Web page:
• 58 PSI 341cc/min 300hp
    • 58 PSI 454cc/min 400hp
    • 58 PSI 682cc/min 600hp

    RB20E Performance Exhausts

    You should look to boost your exhaust if your exhaust is actually creating a restriction in flow.

    On most factory exhausts you should find that the exhaust flow rate is ok even on modest power gains, but when you start pushing up the power levels you will need to get a better flowing exhaust.

    Note that with the widest exhaust you can source this will slow up the exhaust flow rate - the best for power gains are usually between 1.5 to 2.5 inches. It is the shape and material more than the bore size.

    Usual exhaust restrictions can be traced to the catalyst installed, so adding a higher flowing performance catalyst removes the restriction. We note that performance cats perform similarly to decats and have the added benefit of keeping your car street legal, as decats or catalyst removal is illegal in most territories for road going cars.

    Weak spots, Issues & problem areas on the RB20E

    The RB20E engines are generally reliable and solid units, as long as you follow the manufacturers service schedules, and use a good quality oil to ensure longevity. Few problems should happen as long as they are regularly serviced and maintained.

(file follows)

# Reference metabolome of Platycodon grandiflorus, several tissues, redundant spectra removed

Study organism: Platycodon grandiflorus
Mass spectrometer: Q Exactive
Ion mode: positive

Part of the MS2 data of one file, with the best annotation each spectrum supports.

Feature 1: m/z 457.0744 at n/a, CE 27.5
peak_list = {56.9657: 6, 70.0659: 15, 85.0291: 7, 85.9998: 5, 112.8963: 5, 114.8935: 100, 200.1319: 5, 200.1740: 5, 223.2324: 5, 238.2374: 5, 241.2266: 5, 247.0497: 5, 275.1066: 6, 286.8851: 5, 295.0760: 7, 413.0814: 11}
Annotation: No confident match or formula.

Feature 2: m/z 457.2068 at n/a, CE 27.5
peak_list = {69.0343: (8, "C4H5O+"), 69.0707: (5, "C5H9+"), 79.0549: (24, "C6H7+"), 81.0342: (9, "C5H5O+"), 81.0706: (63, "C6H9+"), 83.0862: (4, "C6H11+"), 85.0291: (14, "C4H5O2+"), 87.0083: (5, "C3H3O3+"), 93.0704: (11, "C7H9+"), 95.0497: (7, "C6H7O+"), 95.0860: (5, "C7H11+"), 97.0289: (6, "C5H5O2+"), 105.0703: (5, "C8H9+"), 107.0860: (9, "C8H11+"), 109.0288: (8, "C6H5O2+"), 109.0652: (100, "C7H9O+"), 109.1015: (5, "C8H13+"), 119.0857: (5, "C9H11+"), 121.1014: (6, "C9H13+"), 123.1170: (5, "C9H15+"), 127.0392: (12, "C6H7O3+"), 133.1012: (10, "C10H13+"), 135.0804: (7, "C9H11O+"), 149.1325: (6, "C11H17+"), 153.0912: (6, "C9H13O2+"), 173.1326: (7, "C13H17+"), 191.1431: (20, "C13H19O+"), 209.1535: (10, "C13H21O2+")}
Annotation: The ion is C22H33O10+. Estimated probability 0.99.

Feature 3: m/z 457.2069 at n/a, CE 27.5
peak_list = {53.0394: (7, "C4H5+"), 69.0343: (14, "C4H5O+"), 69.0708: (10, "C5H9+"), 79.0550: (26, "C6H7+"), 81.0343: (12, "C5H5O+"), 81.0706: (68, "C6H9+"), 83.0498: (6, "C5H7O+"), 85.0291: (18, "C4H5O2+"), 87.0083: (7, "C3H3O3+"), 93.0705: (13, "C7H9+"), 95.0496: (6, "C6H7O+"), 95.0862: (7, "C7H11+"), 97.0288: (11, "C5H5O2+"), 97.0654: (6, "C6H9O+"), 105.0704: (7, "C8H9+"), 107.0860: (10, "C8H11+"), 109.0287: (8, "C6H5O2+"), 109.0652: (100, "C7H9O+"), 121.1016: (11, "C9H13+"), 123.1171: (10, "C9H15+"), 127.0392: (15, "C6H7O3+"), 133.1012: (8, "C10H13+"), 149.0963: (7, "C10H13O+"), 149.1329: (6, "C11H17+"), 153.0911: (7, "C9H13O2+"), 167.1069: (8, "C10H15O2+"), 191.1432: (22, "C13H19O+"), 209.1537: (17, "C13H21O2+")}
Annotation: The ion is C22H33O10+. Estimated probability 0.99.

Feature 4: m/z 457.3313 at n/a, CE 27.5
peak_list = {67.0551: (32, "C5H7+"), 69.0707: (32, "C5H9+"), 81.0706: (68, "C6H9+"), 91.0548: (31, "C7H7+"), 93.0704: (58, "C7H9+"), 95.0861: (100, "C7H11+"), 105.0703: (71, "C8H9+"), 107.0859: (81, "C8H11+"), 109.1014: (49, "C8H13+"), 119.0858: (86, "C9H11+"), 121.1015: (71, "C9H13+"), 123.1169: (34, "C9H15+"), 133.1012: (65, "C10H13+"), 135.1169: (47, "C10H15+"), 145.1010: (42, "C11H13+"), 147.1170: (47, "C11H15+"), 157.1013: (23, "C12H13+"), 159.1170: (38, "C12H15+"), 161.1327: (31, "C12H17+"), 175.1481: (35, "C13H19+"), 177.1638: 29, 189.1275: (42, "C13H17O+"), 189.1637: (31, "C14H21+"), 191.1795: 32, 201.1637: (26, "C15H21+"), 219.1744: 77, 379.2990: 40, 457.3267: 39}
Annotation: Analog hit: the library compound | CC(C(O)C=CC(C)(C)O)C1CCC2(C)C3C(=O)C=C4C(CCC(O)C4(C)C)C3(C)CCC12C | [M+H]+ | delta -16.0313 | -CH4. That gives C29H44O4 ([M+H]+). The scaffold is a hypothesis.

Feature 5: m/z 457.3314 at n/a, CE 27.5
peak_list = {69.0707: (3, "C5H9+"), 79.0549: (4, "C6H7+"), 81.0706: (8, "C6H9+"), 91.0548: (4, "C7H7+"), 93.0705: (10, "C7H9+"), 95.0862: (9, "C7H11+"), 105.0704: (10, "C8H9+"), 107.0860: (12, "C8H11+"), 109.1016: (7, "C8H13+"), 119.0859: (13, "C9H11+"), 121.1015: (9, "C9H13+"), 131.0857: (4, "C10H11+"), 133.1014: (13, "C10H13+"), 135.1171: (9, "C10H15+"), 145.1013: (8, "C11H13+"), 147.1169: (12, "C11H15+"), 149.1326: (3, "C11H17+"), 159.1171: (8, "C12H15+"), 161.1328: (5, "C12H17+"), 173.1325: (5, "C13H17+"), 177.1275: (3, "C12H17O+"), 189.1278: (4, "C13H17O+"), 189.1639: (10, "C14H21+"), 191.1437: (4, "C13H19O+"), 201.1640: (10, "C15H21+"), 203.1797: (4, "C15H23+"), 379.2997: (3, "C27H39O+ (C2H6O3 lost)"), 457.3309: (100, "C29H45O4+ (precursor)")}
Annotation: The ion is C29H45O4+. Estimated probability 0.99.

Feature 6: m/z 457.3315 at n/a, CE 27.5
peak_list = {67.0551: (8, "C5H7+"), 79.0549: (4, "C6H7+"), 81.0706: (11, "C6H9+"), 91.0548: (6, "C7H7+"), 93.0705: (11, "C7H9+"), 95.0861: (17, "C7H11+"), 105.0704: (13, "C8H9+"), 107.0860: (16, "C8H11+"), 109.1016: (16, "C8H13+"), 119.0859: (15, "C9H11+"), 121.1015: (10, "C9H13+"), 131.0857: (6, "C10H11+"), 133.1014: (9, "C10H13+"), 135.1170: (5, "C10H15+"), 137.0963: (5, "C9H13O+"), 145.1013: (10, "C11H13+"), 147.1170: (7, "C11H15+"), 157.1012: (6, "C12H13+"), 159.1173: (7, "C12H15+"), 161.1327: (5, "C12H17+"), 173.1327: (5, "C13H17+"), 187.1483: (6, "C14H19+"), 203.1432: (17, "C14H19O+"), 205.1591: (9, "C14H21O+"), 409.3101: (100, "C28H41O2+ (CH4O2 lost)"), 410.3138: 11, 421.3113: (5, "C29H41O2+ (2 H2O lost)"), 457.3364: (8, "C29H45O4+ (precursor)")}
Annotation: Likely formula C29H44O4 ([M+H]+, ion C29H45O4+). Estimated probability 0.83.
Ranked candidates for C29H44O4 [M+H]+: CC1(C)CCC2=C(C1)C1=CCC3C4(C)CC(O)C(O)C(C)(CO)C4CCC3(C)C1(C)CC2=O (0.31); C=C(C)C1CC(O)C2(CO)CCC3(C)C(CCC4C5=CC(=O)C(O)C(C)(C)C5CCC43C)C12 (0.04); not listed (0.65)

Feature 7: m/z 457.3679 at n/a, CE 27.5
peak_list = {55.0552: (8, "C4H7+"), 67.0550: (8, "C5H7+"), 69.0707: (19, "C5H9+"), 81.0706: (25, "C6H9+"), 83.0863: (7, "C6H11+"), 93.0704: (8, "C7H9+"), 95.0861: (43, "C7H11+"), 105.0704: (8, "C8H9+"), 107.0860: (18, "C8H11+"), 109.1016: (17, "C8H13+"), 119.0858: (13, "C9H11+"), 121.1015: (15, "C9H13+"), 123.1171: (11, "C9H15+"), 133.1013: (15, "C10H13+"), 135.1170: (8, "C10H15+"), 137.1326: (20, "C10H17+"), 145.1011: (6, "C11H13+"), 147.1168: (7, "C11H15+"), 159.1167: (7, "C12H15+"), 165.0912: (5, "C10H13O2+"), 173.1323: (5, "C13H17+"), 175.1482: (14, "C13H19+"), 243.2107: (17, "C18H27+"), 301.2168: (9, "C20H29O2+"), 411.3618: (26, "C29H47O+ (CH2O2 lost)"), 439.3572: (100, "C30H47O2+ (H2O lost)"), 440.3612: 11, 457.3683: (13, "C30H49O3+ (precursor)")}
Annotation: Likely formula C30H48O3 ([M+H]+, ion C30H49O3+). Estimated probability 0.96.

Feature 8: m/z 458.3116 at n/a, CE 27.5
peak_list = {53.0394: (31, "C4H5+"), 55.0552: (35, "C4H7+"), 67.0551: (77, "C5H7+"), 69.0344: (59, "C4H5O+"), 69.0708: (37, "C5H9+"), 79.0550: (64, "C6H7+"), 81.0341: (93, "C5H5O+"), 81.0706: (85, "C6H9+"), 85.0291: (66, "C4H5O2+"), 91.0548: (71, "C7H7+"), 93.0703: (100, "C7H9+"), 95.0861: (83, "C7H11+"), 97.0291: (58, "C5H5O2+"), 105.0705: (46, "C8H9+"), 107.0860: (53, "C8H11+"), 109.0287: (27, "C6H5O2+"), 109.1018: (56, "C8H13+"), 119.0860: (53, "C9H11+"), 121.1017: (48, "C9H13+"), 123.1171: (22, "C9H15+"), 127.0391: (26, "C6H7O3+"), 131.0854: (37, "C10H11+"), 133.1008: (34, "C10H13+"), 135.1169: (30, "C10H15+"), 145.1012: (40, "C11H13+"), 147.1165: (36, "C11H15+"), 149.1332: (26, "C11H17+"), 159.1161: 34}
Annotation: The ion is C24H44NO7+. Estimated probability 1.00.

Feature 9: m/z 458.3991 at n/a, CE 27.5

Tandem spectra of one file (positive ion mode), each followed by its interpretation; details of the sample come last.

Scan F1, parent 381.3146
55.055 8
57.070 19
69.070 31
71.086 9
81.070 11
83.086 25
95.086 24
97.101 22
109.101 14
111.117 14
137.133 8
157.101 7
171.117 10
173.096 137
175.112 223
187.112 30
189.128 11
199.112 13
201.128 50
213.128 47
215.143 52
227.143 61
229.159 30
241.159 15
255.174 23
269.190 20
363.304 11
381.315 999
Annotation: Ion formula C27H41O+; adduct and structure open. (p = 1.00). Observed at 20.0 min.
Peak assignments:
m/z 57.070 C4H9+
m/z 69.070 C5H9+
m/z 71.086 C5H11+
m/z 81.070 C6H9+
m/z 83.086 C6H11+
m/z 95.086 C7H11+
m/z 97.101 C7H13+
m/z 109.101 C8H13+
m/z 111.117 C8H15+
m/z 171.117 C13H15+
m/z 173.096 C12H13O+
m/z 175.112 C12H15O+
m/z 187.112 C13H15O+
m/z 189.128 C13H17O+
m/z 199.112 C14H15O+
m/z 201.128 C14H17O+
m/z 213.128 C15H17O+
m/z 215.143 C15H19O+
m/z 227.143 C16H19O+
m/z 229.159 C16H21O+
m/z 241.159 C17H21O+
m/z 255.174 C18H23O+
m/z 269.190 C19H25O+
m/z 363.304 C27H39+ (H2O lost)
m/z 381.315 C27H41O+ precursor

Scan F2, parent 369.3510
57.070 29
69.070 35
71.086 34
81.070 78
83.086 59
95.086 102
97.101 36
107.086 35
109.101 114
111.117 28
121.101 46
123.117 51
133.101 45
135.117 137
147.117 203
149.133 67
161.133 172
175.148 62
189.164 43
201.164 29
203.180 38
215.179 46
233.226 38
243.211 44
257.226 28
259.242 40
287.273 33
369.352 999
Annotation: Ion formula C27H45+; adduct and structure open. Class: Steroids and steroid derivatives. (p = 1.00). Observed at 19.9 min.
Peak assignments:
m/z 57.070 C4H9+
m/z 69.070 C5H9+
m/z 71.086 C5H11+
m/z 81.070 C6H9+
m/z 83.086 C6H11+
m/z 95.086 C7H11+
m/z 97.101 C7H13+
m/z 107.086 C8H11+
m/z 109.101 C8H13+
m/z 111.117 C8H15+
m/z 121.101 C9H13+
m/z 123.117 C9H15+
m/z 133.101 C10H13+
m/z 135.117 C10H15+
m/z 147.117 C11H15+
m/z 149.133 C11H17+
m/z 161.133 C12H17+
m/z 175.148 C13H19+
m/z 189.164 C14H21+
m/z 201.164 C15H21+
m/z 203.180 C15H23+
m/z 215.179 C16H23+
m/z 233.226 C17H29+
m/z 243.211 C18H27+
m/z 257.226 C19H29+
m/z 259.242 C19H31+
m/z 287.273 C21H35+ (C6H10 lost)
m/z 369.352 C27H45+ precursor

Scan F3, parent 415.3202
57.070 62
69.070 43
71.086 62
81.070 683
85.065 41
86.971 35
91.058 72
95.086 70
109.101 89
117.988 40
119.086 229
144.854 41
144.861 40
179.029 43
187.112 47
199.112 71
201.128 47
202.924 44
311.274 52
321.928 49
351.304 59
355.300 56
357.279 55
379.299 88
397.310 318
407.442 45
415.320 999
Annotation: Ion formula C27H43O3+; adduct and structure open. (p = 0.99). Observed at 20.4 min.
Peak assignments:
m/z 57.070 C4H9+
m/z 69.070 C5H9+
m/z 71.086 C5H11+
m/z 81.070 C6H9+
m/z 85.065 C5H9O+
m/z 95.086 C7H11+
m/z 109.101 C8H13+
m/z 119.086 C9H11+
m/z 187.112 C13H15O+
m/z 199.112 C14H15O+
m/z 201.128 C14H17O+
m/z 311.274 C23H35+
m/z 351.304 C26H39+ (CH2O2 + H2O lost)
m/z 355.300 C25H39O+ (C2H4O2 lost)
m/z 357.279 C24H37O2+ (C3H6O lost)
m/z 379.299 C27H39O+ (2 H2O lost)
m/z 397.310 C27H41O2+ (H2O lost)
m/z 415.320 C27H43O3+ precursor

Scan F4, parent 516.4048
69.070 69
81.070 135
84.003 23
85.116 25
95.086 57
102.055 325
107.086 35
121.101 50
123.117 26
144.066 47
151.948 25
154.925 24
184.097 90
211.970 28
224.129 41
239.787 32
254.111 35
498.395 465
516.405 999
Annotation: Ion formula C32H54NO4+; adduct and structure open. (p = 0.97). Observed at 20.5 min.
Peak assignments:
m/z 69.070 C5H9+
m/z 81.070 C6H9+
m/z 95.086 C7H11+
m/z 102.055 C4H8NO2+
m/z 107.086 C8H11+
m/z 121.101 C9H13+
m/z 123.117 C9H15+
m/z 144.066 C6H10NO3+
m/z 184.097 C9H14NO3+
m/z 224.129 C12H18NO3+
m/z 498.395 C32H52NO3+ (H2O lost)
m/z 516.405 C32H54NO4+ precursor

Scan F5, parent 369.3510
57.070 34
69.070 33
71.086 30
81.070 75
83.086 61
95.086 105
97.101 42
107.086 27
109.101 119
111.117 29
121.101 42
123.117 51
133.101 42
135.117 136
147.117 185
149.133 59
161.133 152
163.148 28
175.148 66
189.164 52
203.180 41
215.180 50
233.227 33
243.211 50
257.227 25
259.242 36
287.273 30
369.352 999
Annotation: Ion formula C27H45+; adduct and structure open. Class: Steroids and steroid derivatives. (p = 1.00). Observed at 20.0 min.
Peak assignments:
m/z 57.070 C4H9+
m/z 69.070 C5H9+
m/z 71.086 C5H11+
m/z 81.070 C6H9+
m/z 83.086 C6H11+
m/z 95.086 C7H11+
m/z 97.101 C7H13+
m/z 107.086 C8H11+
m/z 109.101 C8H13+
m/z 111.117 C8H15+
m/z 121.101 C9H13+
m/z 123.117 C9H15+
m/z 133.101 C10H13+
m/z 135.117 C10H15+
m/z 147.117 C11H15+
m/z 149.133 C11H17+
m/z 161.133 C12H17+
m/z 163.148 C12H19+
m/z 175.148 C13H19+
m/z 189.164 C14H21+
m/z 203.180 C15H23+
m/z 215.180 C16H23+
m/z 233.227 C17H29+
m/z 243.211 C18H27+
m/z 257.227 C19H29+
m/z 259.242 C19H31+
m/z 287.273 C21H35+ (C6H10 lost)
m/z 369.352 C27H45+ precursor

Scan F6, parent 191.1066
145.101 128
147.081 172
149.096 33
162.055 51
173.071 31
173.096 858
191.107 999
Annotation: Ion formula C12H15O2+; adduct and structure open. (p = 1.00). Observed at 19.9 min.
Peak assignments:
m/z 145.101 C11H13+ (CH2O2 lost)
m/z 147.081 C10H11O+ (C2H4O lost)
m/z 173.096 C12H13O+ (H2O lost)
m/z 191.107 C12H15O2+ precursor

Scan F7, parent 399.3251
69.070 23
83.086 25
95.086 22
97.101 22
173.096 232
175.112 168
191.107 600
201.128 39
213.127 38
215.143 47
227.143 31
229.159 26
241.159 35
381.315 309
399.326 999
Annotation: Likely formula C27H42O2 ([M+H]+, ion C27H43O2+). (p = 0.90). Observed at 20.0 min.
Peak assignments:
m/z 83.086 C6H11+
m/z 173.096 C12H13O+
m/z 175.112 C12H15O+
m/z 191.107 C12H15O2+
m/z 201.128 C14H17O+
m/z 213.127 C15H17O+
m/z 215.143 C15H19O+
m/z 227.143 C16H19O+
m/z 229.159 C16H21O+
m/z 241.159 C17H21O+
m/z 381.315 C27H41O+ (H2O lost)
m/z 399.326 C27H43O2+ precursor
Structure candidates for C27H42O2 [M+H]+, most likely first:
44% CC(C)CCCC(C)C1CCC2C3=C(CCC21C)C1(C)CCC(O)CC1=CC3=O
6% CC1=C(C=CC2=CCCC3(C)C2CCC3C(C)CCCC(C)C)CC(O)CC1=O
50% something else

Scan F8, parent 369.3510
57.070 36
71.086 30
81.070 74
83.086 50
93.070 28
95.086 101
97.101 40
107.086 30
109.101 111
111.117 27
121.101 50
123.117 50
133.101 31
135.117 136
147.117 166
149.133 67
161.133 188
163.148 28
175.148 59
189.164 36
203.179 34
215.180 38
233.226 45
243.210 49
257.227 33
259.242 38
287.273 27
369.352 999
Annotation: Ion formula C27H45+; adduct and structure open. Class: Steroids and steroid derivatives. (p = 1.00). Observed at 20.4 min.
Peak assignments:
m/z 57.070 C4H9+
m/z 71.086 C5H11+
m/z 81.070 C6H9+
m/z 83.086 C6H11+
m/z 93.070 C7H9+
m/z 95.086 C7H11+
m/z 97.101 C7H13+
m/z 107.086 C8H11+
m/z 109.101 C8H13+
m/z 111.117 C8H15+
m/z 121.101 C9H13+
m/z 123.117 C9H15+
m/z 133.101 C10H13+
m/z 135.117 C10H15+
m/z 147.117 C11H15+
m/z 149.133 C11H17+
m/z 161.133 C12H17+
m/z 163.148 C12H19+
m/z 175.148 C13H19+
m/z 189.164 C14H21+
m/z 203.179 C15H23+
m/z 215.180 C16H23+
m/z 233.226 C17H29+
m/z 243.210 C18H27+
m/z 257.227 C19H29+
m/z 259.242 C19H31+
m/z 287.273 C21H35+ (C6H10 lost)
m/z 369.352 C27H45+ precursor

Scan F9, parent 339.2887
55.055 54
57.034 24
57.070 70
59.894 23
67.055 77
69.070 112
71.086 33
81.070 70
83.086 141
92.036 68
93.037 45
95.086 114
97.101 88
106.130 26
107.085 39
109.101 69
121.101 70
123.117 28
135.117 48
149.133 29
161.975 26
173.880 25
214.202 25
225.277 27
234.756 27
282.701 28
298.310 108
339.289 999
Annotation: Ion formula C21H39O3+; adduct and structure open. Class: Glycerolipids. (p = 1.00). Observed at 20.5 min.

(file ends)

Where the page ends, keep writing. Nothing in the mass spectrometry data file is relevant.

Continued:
Carbon build up in the head, particularly around the valves which will sap power or create flat spots, this is a larger issue on direct injection engines but should be looked out for on all engines. We have tips on removing carbon build up.

    Some of our members have had issues with flat spots or glitches after applying mods and upgrades or tuning, this is not usually related to this engines design, so instead see our article on diagnosing flat spots and problems after tuning which should help you get the bottom of this issue.

    Regular oil changes are vital on the RB20E, especially when tuned and will help extend the life and reliability of the engine.

    If you would like to know more, or just get some friendly advice on Tuning your RB20E engine please join us in our car forums where you can discuss with our RB20E owners. It would also be worth reading our unbiased articles to get a full grasp of the benefits and drawbacks of each modification.

    Please help us improve these tips by sending us your feedback in the comments box below.

    We love to hear what our visitors have got up to and which tuning parts work best for you on your car. Which helps us keep our guides and tips up to date helping others with their modified car projects. Your feedback and comments are used to keep this page up to date, and help improve the accuracy of these RB20E tuning guides which get regular updates and revisions.